Coming down the stairs of the department store, there was an overweight, grey haired man with a glum expression coming the other way. There was a sudden moment of recognition; there wasn’t another man on the stairs, it was a mirror. The mirror has obviously passed on its opinion to others.
South Great Georges Street in Dublin has a covered market arcade in the middle of which is a record stall. Hundreds of 7” singles and 12” LPs costing from €2 upwards and hundreds more CDs are a magnet when passing by. Standing looking through album after album, when there is never intention to buy more than a Diana Ross single recall days at school when the bus would take us to Torquay on a Saturday afternoon, where there was not much to do other than look through the records at Smith’s, Menzies and Woolworth’s.
The stallholder generally plays serious rock music and at 5.30 pm, something very heavy was being played. There must have been a feeling of lightness as the end of the day approached, because he suddenly switched genre. Metal was replaced by the strains of Blondie, “11.59” and then “Will Anything Happen?”.
“Hey, I have that album”, I thought, “12” vinyl to be played on the Dansette”.
It sounded the sort of music to drive home by, particularly when “Sunday Girl” was followed by “Heart of Glass.” Pure pop. I loved “Heart of Glass”; the taste of vodka and lime and laughter at college discos. “Ms Harry, where are you?”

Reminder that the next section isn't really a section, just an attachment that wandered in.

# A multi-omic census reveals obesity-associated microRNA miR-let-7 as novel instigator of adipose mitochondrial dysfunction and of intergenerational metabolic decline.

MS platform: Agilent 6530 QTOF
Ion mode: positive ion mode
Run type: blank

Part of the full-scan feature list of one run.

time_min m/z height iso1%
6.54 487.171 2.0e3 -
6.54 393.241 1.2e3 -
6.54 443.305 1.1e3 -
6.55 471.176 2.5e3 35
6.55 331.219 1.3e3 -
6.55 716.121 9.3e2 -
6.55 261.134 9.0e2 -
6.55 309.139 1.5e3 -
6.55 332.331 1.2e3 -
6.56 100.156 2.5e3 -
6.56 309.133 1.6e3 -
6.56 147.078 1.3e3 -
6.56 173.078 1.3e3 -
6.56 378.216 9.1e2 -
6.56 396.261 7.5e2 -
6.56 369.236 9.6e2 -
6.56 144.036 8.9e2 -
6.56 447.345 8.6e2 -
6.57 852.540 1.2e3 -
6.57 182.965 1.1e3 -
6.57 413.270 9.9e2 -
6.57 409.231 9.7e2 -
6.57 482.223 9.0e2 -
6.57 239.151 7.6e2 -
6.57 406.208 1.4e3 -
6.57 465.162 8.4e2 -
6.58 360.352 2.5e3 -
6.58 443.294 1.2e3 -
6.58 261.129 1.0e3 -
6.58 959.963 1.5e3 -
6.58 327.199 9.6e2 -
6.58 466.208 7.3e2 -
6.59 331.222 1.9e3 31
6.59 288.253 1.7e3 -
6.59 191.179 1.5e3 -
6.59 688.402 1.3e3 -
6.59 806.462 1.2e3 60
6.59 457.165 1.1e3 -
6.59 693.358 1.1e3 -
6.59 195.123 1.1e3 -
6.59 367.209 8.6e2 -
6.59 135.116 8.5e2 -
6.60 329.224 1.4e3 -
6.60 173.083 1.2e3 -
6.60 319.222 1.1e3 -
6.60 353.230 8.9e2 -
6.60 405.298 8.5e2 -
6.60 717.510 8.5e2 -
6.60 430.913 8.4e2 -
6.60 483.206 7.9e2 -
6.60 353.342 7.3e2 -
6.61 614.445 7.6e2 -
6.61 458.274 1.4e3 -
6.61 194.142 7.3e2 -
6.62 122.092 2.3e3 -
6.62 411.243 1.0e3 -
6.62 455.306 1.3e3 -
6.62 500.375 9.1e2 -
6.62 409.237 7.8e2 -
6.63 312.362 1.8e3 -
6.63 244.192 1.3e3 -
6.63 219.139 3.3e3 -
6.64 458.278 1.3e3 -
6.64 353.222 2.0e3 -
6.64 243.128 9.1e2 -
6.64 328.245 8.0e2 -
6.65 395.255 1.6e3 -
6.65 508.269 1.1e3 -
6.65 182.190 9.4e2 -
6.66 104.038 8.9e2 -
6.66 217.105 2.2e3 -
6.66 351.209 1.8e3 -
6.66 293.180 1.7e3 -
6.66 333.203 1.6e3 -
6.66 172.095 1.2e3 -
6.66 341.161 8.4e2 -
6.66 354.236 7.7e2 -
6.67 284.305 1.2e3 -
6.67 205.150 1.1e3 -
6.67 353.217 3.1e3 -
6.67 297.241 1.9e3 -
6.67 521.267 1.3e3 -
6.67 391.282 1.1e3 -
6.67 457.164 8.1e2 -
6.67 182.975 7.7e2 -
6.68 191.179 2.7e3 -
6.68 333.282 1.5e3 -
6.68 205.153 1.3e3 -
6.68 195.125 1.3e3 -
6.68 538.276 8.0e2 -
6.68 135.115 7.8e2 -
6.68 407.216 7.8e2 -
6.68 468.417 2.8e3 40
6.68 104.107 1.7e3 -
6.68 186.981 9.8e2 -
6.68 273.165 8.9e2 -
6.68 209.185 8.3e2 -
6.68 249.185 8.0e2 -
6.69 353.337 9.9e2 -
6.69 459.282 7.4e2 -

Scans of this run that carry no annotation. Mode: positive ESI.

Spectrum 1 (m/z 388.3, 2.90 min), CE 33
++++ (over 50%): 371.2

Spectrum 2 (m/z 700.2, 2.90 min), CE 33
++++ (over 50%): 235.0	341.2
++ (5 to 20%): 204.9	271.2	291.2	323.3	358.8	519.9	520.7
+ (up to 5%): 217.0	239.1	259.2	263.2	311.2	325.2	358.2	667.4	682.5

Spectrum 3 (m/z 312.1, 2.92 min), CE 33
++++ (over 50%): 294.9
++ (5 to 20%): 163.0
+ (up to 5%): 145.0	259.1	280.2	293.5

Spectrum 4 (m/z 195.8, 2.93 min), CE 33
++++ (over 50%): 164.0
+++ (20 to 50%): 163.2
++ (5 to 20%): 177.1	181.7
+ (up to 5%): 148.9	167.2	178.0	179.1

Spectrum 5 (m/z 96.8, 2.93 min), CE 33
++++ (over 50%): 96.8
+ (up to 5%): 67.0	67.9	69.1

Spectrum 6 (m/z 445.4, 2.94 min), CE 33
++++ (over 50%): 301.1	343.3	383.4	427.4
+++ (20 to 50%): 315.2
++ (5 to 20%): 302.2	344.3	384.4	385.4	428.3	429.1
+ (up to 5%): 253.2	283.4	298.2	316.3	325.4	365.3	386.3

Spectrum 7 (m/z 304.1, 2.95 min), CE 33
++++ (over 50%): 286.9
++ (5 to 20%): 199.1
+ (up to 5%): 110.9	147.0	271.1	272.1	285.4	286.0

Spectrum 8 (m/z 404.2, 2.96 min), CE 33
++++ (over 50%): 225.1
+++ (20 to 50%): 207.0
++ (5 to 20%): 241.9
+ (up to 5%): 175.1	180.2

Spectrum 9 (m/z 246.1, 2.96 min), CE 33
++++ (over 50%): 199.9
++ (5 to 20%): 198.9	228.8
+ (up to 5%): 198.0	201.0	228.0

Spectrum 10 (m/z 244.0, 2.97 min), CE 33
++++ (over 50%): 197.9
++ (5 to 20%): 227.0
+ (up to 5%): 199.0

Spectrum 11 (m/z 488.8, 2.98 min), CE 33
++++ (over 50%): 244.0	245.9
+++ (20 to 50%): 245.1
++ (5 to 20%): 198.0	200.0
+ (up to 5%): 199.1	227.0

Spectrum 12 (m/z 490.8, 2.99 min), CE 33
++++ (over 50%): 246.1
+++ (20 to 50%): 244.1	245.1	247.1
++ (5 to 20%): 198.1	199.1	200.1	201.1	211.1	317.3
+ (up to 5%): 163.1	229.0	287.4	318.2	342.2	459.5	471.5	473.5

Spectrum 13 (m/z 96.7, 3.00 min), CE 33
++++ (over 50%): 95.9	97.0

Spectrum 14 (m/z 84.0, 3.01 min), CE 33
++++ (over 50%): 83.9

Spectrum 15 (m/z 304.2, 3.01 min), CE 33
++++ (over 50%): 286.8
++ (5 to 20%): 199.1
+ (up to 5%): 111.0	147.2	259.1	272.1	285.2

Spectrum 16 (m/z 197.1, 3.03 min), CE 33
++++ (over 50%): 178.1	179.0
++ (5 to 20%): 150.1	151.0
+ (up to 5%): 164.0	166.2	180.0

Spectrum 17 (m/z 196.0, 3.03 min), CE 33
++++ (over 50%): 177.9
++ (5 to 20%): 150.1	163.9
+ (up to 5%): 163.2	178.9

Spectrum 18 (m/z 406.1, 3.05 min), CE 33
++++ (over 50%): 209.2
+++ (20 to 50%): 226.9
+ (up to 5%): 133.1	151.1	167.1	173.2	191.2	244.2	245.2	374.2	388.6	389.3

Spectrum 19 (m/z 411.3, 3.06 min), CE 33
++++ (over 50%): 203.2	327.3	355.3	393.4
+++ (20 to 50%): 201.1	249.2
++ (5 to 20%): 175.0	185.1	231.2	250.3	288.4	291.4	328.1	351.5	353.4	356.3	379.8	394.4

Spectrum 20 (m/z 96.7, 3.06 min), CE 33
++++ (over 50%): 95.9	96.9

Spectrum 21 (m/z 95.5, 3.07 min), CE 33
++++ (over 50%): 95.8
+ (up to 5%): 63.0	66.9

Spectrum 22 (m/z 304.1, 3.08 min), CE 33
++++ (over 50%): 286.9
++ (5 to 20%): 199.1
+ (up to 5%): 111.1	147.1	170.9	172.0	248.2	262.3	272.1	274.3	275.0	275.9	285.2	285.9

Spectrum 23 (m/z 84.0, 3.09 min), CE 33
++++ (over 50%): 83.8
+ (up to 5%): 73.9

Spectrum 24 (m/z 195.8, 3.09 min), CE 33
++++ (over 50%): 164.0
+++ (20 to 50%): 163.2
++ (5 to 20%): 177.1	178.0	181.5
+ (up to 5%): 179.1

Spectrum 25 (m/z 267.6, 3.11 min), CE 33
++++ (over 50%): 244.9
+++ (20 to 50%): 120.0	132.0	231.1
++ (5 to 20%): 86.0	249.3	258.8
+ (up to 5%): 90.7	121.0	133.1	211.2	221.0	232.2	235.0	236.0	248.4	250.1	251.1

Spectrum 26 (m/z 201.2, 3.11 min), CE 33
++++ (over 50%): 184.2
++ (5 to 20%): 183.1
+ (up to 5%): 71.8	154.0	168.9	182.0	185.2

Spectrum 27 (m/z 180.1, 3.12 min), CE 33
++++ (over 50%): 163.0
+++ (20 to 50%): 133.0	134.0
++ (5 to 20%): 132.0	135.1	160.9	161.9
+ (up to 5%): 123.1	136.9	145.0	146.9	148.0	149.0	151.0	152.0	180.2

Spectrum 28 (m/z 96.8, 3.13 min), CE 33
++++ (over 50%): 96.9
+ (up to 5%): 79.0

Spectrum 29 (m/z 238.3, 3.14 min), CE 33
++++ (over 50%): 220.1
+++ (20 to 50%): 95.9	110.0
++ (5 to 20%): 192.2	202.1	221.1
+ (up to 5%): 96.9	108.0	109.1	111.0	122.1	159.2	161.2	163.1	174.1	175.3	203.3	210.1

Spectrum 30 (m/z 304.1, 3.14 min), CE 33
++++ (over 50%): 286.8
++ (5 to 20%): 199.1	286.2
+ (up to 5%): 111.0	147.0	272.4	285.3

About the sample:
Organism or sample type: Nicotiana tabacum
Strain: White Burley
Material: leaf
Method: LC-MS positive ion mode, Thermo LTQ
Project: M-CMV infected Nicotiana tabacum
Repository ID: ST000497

Blondie’s “Parallel Lines” amongst the CDs under B. Just below it there was The Byrds; a compilation of songs from 1965-1967. Being six years of age when “Eight Miles High” was released; I have no memory of them from childhood years, but the album looked good.
Debbie Harry was still singing as I went to pay. Proffering the CDs and a €22 note the young man checked the prices and said, “Do you know you can have three for €22?”
“OK”, I said, “I’ll go and look for a third”.
In a helpful voice, he suggested, “There are some old jazz records over there”.
The mirror must have said something to him.
Tempted to buy something recent, to confound his perceptions, I eventually found an album by The Original Fleetwood Mac – from the days before the wonderful Stevie Nicks.
“Would you like a bag?” he asked.
“No, it’s fine. They’ll fit in my jacket pocket”.
That was the problem; wearing a brown tweed jacket confused him. Next time I’ll wear a rugby shirt and jeans and he’ll suggest something 21st Century.
Mind you, Slim Gaillard’s “Cement Mixer, Putti, Putti” is considerably better than most of what now fills the airwaves – and he was messing around.